One of the most confusing parts of the Affordable Care Act (ACA) is the Employer Mandate. The first step in deciding if the employer must comply with the Employer Mandate provisions is the determination of whether an employer is an Applicable Large Employer (ALE).
If an employer has an average of at least 50 full-time employees, including full-time equivalent (FTE) employees, during the prior full calendar year, the employer is considered an ALE for the current calendar year. If an employer does NOT have at least 50 full-time employees, including full-time equivalents, on average during the prior full calendar year, the employer is NOT an ALE for the current calendar year.
In making the ALE determination, related entities or control groups are counted together for the determination. To determine whether any affiliated companies need to be included in the calculation, look at the controlled group rules of the Internal Revenue Code Section 414. There are three different types of controlled groups, and, very generally, the controlled group rules use an 80% ownership test to determine whether common ownership exists. If common ownership is found to exist, then for purposes of the ACA and the determination of whether the employer is an applicable large employer, all controlled groups are considered to be part of a single employer (an “Aggregated ALE Group”).
Determining if You’re an Applicable Large Employer (ALE)
To determine its size for a year:
- An employer adds its total number of full-time employees for each month of the prior calendar year to the total number of full-time equivalent employees for each calendar month of the prior calendar year and divides that total number by 12. Specifically, for each month of the prior year, the employee counts all of its full-time employees (its employees working an average of 30 or more hours per week).
- Then, it determines its number of full-time equivalents by adding up the hours that are worked by these less-than-full-time employees for the month, but no more than 120 hours per employee, and then dividing that total number by 120. This is the full-time equivalent count for one month.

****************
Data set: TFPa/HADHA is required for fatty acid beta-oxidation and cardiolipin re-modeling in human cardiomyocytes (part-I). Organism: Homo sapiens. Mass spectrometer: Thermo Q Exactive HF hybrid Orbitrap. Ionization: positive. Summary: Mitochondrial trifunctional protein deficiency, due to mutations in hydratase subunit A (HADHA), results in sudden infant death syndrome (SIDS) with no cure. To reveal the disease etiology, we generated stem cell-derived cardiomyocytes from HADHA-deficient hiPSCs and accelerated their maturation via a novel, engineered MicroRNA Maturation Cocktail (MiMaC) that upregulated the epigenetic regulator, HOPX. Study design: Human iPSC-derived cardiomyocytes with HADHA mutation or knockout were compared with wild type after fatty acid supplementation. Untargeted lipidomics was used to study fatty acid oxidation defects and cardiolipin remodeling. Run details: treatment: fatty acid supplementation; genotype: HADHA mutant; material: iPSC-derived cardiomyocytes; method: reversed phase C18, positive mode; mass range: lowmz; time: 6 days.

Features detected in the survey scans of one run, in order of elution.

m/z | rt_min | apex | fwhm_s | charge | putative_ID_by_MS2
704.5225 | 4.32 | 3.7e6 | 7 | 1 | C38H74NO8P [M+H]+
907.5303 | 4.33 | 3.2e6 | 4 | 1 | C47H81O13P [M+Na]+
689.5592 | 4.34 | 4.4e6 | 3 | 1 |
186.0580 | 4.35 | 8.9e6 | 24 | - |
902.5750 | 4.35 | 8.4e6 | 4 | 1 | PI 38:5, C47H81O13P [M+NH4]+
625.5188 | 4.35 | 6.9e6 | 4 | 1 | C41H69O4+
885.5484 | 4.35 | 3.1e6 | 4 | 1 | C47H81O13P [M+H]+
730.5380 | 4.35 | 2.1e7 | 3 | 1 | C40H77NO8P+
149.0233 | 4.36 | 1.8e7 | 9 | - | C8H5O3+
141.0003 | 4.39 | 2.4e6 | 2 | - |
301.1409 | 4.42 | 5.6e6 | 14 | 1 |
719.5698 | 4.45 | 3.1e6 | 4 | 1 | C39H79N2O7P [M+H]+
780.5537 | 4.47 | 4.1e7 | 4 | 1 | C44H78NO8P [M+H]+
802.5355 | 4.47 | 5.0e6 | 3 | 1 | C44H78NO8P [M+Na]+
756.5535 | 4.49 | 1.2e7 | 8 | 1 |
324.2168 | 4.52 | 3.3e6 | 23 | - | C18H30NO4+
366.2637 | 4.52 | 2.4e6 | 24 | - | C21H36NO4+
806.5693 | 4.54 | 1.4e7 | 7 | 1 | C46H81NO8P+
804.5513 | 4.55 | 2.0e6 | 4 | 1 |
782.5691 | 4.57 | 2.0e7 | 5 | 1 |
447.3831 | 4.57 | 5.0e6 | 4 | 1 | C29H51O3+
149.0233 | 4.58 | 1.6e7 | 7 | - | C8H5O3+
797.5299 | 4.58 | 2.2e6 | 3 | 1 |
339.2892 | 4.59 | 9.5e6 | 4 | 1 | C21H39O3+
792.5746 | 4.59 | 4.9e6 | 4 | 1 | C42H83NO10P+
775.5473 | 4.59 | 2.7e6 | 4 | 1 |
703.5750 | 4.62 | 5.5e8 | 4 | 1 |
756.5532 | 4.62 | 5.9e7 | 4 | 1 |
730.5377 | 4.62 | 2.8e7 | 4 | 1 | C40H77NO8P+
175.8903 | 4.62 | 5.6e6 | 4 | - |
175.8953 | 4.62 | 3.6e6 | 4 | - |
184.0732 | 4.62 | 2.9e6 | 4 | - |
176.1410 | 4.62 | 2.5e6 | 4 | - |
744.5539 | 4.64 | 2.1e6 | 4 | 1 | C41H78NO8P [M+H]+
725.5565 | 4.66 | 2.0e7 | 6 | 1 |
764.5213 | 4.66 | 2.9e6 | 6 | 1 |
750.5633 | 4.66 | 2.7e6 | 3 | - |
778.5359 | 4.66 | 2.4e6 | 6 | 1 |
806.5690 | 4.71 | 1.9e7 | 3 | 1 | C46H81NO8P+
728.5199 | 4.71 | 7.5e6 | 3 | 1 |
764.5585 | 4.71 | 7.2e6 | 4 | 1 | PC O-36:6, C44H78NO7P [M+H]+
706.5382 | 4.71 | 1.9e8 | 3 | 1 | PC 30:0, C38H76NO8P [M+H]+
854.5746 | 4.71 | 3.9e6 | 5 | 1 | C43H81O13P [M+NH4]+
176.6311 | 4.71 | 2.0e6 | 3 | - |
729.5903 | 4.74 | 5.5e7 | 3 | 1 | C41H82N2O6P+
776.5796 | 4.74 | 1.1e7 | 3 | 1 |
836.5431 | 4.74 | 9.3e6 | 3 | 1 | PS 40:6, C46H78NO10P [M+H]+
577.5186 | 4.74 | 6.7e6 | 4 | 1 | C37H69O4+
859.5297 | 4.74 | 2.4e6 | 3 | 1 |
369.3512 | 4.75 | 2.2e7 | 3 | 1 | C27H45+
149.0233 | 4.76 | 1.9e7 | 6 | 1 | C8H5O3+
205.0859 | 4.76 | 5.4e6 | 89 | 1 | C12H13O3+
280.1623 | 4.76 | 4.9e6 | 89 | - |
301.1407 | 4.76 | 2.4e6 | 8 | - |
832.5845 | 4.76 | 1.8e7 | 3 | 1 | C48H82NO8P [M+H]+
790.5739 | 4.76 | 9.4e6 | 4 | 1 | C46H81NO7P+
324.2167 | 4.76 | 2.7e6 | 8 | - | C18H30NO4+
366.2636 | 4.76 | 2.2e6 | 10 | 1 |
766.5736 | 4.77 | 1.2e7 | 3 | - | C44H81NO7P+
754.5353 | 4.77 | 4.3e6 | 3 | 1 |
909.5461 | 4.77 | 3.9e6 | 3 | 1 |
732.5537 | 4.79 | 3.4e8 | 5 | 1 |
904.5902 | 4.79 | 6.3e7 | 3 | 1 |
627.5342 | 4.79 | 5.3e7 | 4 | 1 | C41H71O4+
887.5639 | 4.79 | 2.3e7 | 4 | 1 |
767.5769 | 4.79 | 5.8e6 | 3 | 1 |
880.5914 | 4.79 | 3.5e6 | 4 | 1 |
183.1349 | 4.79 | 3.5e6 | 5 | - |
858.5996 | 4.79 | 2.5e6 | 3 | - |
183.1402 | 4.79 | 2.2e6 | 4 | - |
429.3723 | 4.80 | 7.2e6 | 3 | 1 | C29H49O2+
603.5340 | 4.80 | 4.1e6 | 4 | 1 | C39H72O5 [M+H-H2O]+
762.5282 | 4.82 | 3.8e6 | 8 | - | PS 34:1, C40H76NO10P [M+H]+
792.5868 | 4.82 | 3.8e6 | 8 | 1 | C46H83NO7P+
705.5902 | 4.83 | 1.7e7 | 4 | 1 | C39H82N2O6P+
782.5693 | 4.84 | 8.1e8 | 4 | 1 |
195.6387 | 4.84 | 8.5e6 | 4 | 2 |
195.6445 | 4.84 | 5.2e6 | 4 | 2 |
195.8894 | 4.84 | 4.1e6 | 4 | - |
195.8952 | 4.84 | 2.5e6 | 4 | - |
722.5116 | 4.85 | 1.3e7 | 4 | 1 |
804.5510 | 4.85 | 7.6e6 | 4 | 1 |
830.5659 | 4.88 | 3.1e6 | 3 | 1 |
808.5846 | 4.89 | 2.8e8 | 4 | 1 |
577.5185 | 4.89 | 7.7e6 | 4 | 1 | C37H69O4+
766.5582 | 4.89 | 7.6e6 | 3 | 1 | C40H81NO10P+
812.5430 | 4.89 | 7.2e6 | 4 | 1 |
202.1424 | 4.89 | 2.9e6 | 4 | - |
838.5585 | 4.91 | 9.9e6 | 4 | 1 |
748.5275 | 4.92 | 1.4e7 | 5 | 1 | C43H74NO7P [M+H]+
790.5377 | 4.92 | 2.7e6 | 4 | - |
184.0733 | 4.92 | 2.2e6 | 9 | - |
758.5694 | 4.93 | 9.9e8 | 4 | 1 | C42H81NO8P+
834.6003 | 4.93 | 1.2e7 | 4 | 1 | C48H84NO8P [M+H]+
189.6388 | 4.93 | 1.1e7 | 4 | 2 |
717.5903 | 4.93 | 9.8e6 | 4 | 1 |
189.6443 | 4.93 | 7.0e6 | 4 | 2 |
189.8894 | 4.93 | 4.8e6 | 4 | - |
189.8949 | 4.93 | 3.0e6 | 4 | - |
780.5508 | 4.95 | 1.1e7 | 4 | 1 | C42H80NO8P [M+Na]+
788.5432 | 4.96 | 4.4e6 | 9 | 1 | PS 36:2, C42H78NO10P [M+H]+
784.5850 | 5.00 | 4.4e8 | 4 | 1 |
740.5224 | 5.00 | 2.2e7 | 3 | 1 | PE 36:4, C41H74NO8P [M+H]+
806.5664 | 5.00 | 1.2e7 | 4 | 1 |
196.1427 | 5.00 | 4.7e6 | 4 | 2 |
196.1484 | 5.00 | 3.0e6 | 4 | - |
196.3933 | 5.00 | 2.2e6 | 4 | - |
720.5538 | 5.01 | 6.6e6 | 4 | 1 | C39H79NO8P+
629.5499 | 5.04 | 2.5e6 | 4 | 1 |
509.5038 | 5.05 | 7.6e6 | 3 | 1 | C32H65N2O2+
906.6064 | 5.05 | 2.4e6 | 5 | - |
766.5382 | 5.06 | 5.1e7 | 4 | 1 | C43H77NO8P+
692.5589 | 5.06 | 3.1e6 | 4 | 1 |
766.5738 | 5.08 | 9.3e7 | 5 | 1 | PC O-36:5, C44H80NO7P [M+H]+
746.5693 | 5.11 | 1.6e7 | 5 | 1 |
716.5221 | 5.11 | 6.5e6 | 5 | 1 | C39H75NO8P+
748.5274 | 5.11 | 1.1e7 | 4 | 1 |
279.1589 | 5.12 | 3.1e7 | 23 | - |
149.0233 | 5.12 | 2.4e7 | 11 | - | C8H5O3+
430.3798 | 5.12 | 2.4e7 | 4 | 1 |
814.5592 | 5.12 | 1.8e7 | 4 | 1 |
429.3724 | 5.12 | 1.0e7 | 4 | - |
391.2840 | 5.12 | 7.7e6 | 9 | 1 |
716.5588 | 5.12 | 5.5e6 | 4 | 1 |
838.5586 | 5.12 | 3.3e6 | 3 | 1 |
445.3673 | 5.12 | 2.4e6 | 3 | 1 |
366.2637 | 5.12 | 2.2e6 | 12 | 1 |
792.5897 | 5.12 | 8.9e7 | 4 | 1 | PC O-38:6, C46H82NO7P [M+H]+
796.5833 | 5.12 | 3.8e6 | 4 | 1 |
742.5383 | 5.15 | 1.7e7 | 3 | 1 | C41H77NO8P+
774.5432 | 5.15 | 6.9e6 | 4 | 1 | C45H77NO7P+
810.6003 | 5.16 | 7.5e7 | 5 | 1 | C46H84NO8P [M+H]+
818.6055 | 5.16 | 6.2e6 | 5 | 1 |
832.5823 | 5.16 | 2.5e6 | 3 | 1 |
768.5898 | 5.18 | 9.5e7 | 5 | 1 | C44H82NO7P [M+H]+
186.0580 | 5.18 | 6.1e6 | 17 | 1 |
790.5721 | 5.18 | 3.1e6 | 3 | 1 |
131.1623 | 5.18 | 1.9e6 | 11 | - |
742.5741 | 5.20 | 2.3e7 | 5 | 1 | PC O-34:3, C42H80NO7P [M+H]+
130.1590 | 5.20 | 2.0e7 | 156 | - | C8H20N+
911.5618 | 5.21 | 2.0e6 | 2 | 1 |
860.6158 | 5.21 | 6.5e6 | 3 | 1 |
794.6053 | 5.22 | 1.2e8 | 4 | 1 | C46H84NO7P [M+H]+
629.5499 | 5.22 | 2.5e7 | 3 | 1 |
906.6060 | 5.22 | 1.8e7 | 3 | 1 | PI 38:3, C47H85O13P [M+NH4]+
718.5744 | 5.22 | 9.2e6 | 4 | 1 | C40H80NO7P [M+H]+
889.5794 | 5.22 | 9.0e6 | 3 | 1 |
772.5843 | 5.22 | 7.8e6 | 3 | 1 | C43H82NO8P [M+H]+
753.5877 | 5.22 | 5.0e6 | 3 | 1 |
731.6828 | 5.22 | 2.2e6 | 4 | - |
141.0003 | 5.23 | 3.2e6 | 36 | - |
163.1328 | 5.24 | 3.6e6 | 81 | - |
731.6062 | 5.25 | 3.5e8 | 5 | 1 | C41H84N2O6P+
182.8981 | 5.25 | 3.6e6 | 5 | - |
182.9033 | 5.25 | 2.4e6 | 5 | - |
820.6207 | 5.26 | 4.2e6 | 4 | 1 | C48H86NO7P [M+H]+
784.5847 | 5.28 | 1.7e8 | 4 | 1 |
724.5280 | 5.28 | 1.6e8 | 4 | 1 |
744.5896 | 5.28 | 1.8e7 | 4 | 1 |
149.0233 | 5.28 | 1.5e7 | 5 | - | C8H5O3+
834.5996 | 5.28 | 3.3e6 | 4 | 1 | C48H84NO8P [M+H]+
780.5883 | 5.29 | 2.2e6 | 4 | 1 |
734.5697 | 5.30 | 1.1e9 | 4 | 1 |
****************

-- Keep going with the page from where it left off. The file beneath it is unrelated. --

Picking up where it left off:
- Repeat the process for each of the 12 months in the previous calendar year.
- Once the full-time number and full-time equivalent number are determined for each month, add them together for the total month count.
- Then, the resulting totals for each month in the prior year are added together and then divided by 12 to get an average for the prior year. If the number is not a whole number, it is rounded down so 49.8 = 49.
- If the result is less than 50, the employer is not subject to the ACA rules for the current year and need not take any other action. Remember, all employers in a single control group are considered together so three small related employers with employee counts of 26, 10 and 15 will be considered an ALE.
When counting employees to determine ALE status, an employer does not have to count employees who have medical care through the military. The Surface Transportation and Veterans Health Care Choice Improvement Act of 2015 provides that an employee will not be counted toward the 50-employee threshold for a month in which the employee has medical care through the military, including Tricare or Veterans’ coverage. This is solely for the purpose of determining whether an employer is an ALE.
So, if the full-time plus full-time equivalent monthly count is 55 but 6 of the full-time employees are covered under Tricare or Veterans’ coverage for that month, then the employee count is 49 for that month.
Whether an employer is (i) a single ALE and not part of an Aggregated ALE Group or (ii) part of an Aggregated ALE Group, then each individual employer (an “ALE Member”) has its own reporting obligations on IRS Form 1094-C and Form 1095-C. On Part IV of Form 1094-C, an ALE Member must list all affiliated entities that are part of the Aggregated ALE Group.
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